World needs to stop drag­ging its feet, econ­o­mist says

China Daily (Canada) - - ANALYSIS - By FU JING

De­vel­oped economies should take ur­gent ac­tion to give emerg­ing economies a greater say in in­ter­na­tional gov­er­nance, a se­nior econ­o­mist at Tur­key’s cen­tral bank has said.

The rich coun­tries have been drag­ging their feet on this is­sue, ac­cord­ing to Yuk­sel Gormez.

“First, the In­ter­na­tional Mon­e­tary Fund should ac­cept the ren­minbi into the cur­rency bas­ket,” he said.

The IMF was sup­posed to de­cide on the ren­minbi be­ing brought into such a bas­ket be­fore the G20 lead­ers’ meet­ing, but the de­ci­sion has been put back un­til the end of the month.

Sources say that if a de­ci­sion is not forth­com­ing or if the IMF board rules against such a move, the mat­ter will not be re­vis­ited for an­other five years.

“The in­ter­na­tion­al­iza­tion of the ren­minbi has been hap­pen­ing a lot more quickly than many ob­servers had ex­pected, so I think the IMF should ap­prove the move,” Gormez said.

How­ever, in­ter­na­tional de­ci­sion-making can be a fraught process, he said.

“And that ap­plies to global fi­nan­cial in­sti­tu­tions, in­clud­ing the IMF.”

Though China is the world’s sec­ond-big­gest econ­omy, it still has just 3.81 per­cent of the vot­ing rights in the IMF. The United States has 16.74 per­cent, which gives it veto power among the 188 par­tic­i­pants of the IMF’s spe­cial draw­ing rights depart­ment.

“I think many emerg­ing coun­tries are in the same boat as far as bring­ing global fi­nan­cial gov­er­nance into line with re­al­ity is con­cerned, in­clud­ing re­form of all in­sti­tu­tions,” Gormez said.

De­spite the slow­ness in bring­ing the way the fi­nan­cial sys­tem is run up to date, there is a lot to be said in the sys­tem’s fa­vor, he said.

“In­stead of mov­ing quickly and head­ing in the wrong di­rec­tion, it is bet­ter for th­ese kinds of de­ci­sions to be made de­lib­er­a­tively and cor­rectly.

“Nev­er­the­less, re­form is needed, and the cur­rent global fi­nan­cial ar­chi­tec­ture is not de­liv­er­ing. Change will come. I don’t know how, and I don’t know when, but it will come. It may not be as fast as next year, but I be­lieve it will definitely be be­fore 2020.”

Gormez said China’s Belt and Road Ini­tia­tive will be a great help in boost­ing global trade and im­prov­ing con­nec­tiv­ity.

The world is go­ing through a golden age in up­grad­ing global in­fra­struc­ture, and China’s pro­pos­als have of­fered a vi­able fi­nanc­ing ve­hi­cle for many coun­tries, he said.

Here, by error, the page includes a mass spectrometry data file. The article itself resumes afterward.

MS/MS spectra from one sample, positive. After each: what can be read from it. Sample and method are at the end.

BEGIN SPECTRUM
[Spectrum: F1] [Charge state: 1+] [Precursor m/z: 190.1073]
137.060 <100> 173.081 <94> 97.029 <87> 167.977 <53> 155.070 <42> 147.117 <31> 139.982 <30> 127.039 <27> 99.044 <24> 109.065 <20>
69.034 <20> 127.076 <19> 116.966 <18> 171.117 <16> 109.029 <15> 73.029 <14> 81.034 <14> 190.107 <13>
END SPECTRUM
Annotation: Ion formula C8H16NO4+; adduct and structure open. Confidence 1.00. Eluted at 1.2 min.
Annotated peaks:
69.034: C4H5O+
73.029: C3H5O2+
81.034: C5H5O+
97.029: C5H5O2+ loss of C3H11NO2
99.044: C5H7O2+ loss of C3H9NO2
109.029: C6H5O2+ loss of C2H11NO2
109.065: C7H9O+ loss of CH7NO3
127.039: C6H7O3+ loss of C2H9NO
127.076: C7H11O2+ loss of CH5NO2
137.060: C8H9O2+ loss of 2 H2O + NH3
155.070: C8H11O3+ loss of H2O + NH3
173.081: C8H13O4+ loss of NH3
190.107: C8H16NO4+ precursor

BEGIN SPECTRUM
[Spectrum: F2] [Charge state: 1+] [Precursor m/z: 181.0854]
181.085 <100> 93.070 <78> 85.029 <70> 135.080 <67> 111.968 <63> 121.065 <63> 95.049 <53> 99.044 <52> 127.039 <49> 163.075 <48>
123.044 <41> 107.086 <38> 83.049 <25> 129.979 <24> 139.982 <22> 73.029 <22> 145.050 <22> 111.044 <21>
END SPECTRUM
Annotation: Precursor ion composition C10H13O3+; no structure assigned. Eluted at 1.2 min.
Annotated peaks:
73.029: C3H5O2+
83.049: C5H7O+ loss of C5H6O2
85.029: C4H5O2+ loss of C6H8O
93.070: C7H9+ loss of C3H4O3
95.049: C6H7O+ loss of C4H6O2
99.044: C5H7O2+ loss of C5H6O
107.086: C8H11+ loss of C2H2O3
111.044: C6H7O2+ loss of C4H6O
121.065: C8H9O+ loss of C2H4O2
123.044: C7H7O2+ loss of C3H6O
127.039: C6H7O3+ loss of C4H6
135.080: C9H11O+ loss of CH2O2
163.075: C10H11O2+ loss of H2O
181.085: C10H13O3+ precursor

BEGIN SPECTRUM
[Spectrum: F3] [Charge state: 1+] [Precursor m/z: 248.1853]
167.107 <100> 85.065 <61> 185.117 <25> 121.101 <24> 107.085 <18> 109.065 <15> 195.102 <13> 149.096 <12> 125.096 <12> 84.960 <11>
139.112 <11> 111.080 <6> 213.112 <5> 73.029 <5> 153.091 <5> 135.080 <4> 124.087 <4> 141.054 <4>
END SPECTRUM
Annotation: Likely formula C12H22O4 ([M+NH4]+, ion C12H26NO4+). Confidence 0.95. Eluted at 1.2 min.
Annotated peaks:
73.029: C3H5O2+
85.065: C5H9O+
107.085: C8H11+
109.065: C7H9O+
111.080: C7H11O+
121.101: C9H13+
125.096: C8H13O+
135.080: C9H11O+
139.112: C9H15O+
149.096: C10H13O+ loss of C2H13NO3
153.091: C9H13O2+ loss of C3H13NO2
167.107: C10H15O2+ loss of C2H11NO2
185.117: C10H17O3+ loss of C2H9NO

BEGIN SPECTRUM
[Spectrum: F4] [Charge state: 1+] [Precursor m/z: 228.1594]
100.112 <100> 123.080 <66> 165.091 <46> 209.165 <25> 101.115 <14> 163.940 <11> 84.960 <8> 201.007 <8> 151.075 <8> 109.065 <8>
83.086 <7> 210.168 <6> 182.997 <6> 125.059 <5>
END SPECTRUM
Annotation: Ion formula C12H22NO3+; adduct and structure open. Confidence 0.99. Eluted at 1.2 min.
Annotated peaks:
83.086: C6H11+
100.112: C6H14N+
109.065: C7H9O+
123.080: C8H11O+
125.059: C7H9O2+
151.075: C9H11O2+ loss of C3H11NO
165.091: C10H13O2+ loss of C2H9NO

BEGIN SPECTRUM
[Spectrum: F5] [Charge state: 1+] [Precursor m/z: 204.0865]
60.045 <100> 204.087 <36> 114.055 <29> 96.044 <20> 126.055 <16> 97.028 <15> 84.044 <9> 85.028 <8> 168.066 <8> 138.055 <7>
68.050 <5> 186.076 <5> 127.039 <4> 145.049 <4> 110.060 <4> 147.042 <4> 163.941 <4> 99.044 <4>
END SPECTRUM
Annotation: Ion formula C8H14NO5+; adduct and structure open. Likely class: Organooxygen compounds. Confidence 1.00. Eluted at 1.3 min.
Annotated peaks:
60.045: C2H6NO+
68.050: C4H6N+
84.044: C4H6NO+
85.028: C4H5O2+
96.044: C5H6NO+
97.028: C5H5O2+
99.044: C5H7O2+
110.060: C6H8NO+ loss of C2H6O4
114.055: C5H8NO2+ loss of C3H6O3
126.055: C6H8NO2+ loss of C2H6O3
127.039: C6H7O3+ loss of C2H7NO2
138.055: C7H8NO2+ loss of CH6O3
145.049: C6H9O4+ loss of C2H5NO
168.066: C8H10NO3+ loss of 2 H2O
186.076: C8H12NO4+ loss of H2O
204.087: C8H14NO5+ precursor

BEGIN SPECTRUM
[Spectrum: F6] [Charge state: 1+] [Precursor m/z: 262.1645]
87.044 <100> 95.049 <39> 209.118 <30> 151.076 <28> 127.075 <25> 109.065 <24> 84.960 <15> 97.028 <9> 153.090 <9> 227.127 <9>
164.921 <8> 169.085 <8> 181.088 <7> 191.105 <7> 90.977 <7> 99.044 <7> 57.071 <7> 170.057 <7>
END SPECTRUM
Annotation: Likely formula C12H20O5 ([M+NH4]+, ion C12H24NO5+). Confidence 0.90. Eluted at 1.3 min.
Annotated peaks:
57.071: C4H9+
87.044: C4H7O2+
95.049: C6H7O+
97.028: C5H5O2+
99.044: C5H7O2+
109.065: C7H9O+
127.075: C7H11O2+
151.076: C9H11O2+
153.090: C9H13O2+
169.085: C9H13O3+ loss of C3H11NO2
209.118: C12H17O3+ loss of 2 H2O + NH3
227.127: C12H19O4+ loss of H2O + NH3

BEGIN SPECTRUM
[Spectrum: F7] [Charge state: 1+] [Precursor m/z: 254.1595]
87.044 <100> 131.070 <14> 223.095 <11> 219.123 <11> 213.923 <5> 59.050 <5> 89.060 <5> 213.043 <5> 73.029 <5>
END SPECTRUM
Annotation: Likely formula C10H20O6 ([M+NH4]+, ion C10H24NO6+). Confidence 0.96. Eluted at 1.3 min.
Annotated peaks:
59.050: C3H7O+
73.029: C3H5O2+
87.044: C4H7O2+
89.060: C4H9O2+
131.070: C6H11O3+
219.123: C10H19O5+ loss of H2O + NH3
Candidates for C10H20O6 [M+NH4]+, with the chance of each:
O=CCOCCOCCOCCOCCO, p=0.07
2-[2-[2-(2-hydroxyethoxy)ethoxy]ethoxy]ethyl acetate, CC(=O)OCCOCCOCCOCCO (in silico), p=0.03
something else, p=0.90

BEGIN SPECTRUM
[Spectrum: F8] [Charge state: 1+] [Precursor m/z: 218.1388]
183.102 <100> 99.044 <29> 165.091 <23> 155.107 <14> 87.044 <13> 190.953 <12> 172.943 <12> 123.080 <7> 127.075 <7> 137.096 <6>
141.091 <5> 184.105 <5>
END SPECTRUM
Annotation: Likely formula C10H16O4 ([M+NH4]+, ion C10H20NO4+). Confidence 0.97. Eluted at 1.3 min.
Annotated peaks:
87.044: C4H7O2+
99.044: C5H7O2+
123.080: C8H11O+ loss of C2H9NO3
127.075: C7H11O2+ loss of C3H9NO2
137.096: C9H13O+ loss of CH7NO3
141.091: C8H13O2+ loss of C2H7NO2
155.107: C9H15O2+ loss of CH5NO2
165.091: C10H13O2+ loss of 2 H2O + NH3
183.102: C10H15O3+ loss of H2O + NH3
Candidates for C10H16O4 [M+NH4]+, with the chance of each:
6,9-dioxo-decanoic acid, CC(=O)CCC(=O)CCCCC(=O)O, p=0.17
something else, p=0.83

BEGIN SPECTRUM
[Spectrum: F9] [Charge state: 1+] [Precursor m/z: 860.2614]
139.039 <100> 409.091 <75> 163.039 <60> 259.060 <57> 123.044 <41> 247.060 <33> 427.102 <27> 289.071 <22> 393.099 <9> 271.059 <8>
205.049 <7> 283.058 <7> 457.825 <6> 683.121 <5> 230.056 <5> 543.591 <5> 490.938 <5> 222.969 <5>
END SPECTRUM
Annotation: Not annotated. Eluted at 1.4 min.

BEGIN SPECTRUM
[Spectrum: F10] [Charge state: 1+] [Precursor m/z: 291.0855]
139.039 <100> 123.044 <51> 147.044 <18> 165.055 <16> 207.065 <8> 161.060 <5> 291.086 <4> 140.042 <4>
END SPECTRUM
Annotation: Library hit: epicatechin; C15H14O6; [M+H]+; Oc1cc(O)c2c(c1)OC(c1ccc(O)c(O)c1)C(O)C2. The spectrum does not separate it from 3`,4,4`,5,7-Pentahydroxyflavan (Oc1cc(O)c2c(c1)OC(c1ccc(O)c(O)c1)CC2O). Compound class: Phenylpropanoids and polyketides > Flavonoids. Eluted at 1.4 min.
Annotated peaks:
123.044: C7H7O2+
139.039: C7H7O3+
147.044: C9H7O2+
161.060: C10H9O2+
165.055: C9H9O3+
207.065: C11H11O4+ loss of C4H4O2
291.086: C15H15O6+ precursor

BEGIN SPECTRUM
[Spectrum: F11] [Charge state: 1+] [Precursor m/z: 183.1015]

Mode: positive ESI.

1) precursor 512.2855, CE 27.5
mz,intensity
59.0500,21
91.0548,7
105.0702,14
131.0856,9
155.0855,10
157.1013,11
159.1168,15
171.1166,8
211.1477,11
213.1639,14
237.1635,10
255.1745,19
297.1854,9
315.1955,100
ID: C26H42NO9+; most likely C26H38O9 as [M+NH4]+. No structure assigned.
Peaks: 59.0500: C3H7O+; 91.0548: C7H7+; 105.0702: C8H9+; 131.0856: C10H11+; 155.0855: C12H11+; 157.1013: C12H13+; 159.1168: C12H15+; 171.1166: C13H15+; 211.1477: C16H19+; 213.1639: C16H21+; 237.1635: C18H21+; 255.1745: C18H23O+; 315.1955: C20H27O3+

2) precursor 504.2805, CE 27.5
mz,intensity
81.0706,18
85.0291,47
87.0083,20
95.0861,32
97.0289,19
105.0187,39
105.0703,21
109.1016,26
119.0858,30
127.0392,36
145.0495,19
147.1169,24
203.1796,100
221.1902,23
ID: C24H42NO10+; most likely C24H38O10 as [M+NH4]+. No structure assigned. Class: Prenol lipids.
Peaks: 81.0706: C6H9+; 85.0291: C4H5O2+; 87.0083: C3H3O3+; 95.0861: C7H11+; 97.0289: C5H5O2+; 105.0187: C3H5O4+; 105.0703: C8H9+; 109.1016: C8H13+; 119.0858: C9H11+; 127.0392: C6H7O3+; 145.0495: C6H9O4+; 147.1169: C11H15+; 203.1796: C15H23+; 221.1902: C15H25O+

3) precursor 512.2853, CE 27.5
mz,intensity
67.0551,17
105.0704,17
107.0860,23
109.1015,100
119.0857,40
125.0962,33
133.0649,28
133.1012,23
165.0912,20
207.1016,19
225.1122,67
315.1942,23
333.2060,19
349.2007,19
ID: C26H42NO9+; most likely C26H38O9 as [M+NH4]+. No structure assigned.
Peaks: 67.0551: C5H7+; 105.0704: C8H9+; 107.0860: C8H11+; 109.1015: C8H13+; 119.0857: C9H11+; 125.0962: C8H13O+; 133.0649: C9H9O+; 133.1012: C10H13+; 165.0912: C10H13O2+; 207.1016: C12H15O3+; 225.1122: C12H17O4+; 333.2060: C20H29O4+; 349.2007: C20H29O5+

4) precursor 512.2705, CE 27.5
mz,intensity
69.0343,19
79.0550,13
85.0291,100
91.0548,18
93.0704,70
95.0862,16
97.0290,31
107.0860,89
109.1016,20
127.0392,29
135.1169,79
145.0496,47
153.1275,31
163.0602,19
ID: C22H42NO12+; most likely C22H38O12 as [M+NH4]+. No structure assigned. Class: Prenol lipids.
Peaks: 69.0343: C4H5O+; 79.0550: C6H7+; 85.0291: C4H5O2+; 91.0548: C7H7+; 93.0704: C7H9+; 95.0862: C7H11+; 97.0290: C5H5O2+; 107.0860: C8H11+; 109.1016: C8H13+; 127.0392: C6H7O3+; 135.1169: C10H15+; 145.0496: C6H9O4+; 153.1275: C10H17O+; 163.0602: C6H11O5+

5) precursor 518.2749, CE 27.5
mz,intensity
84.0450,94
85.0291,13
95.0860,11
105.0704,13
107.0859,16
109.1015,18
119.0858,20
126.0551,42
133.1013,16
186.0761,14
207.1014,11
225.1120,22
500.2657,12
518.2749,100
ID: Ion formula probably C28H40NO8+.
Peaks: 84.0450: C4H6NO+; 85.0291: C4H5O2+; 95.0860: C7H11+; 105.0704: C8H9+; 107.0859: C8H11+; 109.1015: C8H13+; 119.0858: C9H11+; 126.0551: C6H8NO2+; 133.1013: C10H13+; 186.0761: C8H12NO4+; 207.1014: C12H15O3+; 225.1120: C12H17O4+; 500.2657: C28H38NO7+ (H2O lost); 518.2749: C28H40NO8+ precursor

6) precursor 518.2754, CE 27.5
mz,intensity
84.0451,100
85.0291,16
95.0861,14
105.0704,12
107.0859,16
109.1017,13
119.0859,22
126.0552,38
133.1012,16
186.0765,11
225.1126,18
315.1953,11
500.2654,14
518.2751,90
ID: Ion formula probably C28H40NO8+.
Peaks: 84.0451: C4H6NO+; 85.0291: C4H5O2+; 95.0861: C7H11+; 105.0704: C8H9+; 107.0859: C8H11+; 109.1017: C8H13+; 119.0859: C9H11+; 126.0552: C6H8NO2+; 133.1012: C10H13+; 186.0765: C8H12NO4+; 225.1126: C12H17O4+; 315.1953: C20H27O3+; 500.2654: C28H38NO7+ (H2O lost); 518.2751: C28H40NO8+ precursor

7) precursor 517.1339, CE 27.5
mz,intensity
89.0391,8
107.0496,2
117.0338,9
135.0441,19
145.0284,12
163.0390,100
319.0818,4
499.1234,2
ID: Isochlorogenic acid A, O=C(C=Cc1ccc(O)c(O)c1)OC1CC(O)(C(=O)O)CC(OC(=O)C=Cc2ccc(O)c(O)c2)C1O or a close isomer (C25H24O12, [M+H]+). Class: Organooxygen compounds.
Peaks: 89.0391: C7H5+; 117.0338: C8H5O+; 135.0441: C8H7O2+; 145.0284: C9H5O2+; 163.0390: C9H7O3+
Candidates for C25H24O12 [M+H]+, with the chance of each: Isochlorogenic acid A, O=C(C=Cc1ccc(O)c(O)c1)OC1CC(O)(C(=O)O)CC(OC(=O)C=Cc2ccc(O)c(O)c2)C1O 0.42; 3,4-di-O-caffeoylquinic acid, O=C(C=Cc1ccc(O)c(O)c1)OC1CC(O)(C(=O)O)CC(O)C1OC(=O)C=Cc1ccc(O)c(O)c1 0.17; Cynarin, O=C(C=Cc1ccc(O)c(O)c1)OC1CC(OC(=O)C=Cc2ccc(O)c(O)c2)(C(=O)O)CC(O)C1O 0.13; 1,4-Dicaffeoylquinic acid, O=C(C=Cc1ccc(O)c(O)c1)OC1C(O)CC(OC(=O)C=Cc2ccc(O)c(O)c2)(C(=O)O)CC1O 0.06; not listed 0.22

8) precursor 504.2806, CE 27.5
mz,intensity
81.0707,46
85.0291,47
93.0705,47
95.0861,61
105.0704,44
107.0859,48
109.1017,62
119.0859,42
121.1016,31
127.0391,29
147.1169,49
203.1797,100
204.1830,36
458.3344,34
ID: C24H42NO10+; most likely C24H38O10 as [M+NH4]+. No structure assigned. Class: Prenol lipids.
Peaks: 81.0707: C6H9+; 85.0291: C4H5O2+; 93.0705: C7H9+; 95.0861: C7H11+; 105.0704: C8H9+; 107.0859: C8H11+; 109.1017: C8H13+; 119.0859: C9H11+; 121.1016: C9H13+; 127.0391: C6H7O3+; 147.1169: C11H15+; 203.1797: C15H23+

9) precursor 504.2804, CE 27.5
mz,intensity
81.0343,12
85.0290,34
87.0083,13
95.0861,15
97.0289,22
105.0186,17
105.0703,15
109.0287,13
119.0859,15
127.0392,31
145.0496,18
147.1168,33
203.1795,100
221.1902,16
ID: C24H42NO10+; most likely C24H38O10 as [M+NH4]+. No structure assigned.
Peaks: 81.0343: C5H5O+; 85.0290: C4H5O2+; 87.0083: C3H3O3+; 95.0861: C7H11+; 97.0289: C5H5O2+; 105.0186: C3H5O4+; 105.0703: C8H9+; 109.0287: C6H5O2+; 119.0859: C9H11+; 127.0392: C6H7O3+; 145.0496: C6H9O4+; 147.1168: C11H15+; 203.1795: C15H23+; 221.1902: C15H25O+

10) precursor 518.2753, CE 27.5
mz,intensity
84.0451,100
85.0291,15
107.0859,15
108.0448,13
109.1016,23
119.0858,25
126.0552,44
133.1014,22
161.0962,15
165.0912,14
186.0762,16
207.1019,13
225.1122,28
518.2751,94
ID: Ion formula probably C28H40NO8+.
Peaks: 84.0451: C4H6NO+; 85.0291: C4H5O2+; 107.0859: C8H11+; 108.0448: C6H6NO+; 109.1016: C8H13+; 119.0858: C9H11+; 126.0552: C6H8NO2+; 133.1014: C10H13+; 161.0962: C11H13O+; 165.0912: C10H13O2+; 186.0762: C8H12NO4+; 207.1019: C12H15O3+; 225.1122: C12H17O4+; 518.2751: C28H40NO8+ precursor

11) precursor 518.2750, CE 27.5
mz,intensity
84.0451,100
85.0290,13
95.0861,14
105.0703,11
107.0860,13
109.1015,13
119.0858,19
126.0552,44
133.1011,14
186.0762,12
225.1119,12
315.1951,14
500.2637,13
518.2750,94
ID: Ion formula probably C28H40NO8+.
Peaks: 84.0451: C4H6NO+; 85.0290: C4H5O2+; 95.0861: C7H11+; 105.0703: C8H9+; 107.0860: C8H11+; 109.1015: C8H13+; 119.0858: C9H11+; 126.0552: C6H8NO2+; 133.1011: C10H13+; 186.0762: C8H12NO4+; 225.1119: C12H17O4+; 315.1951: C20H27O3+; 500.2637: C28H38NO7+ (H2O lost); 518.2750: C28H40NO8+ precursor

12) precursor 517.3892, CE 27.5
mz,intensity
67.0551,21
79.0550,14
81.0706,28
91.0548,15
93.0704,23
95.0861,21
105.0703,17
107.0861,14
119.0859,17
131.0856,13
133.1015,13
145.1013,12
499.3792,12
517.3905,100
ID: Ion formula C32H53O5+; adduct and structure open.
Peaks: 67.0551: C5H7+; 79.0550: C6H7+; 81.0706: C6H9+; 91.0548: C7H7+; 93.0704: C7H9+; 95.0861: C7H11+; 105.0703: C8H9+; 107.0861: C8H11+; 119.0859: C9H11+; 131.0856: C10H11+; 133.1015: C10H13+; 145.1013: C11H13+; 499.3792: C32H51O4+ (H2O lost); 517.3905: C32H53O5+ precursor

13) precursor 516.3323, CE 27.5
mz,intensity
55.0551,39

“This is not only be­cause China has been offering in­vest­ment re­sources, but also be­cause this ini­tia­tive will be pool­ing fi­nan­cial means glob­ally.

“Many de­vel­op­ing coun­tries have long com­plained about lack­ing re­sources for long-term in­fra­struc­ture in­vest­ment, and that is not the case any more be­cause of the Belt and Road Ini­tia­tive.

“Long-term in­fra­struc­ture projects are go­ing to be in­vested in on a global scale, and the cost of global in­vest­ment fund­ing is fall­ing. That’s good for ev­ery­body.”

The Belt and Road Ini­tia­tive of­fers fi­nance for the big­gest of projects and can help cre­ate a global fi­nanc­ing ve­hi­cle, he said.

“This is a fan­tas­tic pe­riod for all of us. I hope China will be ex­tremely suc­cess­ful and will find many friends to sup­port what it is do­ing.

“China has the ca­pac­ity to in­vest in ex­tremely costly in­fra­struc­ture projects, and it can draw on its ex­per­tise to de­liver them.”

In de­liv­er­ing suc­cess with the Belt and Road Ini­tia­tive, China’s ma­jor chal­lenge is cred­i­bil­ity, he said.

“If all projects are im­ple­mented smoothly, China will have built a rep­u­ta­tion for it­self. That cred­i­bil­ity is much more im­por­tant than fi­nan­cial re­sources. It is the best as­set for this gen­er­a­tion in China and for the next gen­er­a­tions.”

Once China has built cred­i­bil­ity, money is a sec­ondary con­sid­er­a­tion, he said.

“Pure cash will never be a prob­lem for a cred­i­ble coun­try, or per­son, or com­pany. ... The real magic for China is in not hav­ing a huge amount of re­sources, but in hav­ing the cred­i­bil­ity to de­liver re­sults.”

Gao Shuang con­trib­uted to this story.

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